Whether the benefits observed in this trial extend to survival to discharge from the hospital merits further investigation.[2]

Where is the further investigation?

Nowhere.

We just got a new standard of care, even though it is not supported by evidence of improved real survival.

Where is the ethics in that?

Where is the responsibility to patients to provide treatments that improve real outcomes, rather than the sleight of hand of a net benefit.

Footnotes:

[1] Amiodarone
2010 American Heart Association Guidelines for Cardiopulmonary Resuscitation and Emergency Cardiovascular Care
Part 8.2: Management of Cardiac Arrest
Medications for Arrest Rhythms
Antiarrhythmics
Free Full Text Article with links to Free Full Text PDF download

[2] Amiodarone for resuscitation after out-of-hospital cardiac arrest due to ventricular fibrillation.
Kudenchuk PJ, Cobb LA, Copass MK, Cummins RO, Doherty AM, Fahrenbruch CE, Hallstrom AP, Murray WA, Olsufka M, Walsh T.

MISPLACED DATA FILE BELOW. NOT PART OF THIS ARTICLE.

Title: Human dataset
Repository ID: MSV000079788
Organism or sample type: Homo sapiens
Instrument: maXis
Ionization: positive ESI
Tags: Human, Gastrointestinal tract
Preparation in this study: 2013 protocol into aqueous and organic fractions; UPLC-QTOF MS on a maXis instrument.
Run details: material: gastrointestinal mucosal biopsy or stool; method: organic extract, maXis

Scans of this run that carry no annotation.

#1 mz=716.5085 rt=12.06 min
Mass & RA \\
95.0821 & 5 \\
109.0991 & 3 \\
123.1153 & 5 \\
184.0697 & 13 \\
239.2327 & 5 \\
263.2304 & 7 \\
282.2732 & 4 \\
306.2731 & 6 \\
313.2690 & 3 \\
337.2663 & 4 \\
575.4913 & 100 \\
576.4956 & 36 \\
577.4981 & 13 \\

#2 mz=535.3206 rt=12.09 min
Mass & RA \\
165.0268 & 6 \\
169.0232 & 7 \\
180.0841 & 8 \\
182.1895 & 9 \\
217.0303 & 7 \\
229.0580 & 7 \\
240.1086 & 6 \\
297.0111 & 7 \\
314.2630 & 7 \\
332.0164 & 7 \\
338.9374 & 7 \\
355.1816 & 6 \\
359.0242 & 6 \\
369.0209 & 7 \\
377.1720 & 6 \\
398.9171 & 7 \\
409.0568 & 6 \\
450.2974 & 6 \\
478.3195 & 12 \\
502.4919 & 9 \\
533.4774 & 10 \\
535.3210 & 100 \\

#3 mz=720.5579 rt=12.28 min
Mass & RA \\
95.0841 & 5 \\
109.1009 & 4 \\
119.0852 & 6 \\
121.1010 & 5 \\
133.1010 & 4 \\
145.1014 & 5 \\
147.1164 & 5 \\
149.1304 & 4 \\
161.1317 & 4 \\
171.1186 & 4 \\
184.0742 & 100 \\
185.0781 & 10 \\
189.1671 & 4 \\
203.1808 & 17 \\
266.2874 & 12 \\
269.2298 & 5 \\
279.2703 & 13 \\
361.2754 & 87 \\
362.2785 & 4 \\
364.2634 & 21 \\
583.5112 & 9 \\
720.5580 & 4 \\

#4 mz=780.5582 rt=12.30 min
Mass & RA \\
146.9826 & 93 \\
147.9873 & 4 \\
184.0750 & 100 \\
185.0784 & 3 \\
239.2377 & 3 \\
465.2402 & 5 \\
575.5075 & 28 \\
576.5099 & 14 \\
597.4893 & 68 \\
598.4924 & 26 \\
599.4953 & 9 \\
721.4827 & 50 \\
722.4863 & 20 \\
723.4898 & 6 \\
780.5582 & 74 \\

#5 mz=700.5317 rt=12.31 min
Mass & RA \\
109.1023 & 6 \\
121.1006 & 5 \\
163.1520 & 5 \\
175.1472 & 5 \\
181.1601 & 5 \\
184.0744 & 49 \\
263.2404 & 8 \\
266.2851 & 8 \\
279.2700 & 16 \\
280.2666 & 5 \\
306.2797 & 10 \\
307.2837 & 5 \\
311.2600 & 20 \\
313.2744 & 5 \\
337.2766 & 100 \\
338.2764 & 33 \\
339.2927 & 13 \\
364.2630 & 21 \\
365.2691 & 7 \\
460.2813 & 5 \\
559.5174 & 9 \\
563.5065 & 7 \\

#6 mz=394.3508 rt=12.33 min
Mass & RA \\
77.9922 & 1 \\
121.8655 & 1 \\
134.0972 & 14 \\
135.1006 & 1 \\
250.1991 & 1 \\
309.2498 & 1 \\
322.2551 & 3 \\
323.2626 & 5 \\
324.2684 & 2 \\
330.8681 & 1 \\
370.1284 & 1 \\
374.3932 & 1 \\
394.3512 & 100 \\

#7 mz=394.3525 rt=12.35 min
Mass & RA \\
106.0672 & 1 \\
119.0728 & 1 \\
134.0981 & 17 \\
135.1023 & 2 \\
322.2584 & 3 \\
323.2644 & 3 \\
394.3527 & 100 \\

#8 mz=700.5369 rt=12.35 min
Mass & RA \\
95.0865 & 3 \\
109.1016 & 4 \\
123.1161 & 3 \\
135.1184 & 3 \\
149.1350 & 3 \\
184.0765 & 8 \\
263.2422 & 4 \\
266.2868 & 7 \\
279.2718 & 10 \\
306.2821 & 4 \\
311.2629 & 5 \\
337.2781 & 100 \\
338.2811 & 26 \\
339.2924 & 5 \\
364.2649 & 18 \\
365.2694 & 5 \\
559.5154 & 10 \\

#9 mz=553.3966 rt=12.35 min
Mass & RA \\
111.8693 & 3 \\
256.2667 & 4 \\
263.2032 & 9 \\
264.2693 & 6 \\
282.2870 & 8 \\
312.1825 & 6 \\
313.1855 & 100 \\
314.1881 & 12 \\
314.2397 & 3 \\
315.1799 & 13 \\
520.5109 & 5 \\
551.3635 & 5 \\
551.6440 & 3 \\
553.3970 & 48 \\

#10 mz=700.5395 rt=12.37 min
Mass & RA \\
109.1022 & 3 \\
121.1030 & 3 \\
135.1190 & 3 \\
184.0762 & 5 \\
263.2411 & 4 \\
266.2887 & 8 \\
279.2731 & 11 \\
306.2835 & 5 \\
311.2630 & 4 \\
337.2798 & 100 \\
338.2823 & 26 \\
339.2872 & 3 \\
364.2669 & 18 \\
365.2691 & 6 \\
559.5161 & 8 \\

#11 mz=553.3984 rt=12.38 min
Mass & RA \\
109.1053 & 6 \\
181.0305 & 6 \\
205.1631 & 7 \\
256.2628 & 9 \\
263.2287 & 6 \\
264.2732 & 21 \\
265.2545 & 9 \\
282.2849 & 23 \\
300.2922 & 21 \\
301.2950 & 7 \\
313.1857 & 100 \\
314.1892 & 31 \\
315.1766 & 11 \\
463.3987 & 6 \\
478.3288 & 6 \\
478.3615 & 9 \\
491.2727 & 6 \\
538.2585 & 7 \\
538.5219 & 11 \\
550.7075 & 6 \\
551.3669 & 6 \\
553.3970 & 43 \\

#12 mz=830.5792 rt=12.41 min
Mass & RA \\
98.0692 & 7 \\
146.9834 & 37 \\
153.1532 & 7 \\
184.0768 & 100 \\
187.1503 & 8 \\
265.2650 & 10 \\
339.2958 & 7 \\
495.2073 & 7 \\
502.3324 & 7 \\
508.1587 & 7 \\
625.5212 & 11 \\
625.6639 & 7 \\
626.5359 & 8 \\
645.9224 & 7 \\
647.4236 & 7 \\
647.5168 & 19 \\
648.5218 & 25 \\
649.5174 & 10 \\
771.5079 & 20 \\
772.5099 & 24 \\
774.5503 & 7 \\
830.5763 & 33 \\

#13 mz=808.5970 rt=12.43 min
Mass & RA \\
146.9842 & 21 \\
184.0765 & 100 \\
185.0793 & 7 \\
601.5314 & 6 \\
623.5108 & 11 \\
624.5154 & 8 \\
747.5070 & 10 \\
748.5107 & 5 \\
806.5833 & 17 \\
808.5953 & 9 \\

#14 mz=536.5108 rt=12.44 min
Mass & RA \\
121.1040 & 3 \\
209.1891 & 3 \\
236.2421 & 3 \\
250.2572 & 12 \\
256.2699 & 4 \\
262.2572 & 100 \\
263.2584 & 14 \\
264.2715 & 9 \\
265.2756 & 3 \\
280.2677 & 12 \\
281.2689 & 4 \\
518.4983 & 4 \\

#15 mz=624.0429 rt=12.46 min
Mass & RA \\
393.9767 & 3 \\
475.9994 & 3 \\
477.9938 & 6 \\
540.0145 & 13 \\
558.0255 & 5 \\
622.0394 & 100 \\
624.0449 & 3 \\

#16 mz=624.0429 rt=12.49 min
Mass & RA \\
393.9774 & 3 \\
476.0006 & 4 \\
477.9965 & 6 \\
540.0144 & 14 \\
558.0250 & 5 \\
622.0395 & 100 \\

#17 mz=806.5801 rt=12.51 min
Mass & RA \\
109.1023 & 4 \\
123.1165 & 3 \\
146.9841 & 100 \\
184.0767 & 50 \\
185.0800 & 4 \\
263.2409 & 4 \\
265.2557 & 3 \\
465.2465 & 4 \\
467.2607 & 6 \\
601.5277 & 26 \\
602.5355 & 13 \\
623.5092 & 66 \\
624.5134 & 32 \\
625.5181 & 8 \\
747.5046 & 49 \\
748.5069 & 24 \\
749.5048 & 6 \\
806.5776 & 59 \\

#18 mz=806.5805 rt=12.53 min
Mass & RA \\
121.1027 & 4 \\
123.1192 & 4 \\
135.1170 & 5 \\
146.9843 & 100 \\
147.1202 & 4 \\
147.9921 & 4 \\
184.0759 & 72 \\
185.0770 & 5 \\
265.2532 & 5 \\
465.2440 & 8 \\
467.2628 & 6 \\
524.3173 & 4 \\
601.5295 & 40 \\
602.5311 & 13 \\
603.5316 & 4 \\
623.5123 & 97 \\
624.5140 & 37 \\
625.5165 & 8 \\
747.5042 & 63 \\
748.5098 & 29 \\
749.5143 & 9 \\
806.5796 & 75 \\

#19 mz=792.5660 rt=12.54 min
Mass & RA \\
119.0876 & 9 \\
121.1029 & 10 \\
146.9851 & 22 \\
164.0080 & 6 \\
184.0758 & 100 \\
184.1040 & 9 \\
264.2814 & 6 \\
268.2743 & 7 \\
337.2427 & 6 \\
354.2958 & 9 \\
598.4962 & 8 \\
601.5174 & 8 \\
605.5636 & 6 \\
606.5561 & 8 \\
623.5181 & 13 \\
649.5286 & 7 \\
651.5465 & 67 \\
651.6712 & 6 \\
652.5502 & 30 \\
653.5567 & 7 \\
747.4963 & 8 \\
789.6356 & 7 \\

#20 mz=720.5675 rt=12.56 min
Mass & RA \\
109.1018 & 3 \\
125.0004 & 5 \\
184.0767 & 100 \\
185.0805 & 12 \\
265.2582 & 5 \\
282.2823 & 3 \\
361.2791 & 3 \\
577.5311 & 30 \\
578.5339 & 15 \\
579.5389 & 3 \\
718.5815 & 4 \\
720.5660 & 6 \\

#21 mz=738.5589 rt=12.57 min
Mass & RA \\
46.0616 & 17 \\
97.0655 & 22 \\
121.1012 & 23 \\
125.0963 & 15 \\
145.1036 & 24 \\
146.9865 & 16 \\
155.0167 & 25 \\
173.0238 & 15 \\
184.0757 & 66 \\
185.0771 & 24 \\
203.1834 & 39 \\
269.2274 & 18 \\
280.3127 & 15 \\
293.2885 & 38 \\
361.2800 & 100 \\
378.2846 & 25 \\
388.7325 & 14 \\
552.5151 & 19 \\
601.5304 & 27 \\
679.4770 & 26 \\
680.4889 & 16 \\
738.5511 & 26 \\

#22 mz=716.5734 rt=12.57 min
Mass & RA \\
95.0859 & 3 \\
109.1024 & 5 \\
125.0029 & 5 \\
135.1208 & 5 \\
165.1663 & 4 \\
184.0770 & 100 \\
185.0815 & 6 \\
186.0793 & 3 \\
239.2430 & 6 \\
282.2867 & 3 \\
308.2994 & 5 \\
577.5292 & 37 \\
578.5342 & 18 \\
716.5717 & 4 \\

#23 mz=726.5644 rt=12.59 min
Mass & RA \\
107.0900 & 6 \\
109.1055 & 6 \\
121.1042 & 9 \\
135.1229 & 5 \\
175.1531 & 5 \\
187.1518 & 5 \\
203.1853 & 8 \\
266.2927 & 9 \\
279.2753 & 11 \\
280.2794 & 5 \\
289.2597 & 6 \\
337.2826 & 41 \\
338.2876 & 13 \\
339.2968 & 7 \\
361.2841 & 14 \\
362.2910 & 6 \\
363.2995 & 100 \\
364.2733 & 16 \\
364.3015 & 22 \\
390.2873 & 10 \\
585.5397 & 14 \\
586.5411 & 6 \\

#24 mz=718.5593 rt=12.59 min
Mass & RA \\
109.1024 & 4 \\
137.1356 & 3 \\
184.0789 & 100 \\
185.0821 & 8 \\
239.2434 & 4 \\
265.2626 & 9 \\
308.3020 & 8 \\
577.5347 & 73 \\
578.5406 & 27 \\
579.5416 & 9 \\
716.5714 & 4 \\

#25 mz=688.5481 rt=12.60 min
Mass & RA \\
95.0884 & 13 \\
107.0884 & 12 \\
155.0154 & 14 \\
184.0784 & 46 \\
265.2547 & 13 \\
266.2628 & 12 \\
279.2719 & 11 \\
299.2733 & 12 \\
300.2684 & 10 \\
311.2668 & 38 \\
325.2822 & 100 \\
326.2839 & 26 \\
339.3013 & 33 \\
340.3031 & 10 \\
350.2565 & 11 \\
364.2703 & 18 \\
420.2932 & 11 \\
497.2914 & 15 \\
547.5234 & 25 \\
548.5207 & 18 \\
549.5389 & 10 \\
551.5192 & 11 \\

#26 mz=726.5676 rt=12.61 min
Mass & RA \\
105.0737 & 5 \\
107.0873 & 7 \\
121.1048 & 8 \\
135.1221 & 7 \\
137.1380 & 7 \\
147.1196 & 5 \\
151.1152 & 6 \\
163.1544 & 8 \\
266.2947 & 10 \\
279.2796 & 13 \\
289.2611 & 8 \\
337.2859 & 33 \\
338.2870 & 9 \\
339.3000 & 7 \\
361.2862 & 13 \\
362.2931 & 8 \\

N Engl J Med. 1999 Sep 16;341(12):871-8.
PMID: 10486418 [PubMed – indexed for MEDLINE]

Free Full Text Article from N Engl J Med with links to Free Full Text PDF download

Kudenchuk PJ, Cobb LA, Copass MK, Cummins RO, Doherty AM, Fahrenbruch CE, Hallstrom AP, Murray WA, Olsufka M, & Walsh T (1999). Amiodarone for resuscitation after out-of-hospital cardiac arrest due to ventricular fibrillation. The New England journal of medicine, 341 (12), 871-8 PMID: 10486418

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Comments

  1. I’m surprised the IRB allowed polysorbate-80 to be used as the “placebo”. It would be like using phenol as a placebo…not a particularly good idea for patients.

    Our code meds need studies without confounders like polysorbate-80 or CPR uniformity/quality. Perhaps with a study design with: fake epi/fake amio, real epi/fake amio, fake epi/real amio, real epi/real amio. Pick a decent sized, well performing system and you can probably evaluate any change from baseline within a few months.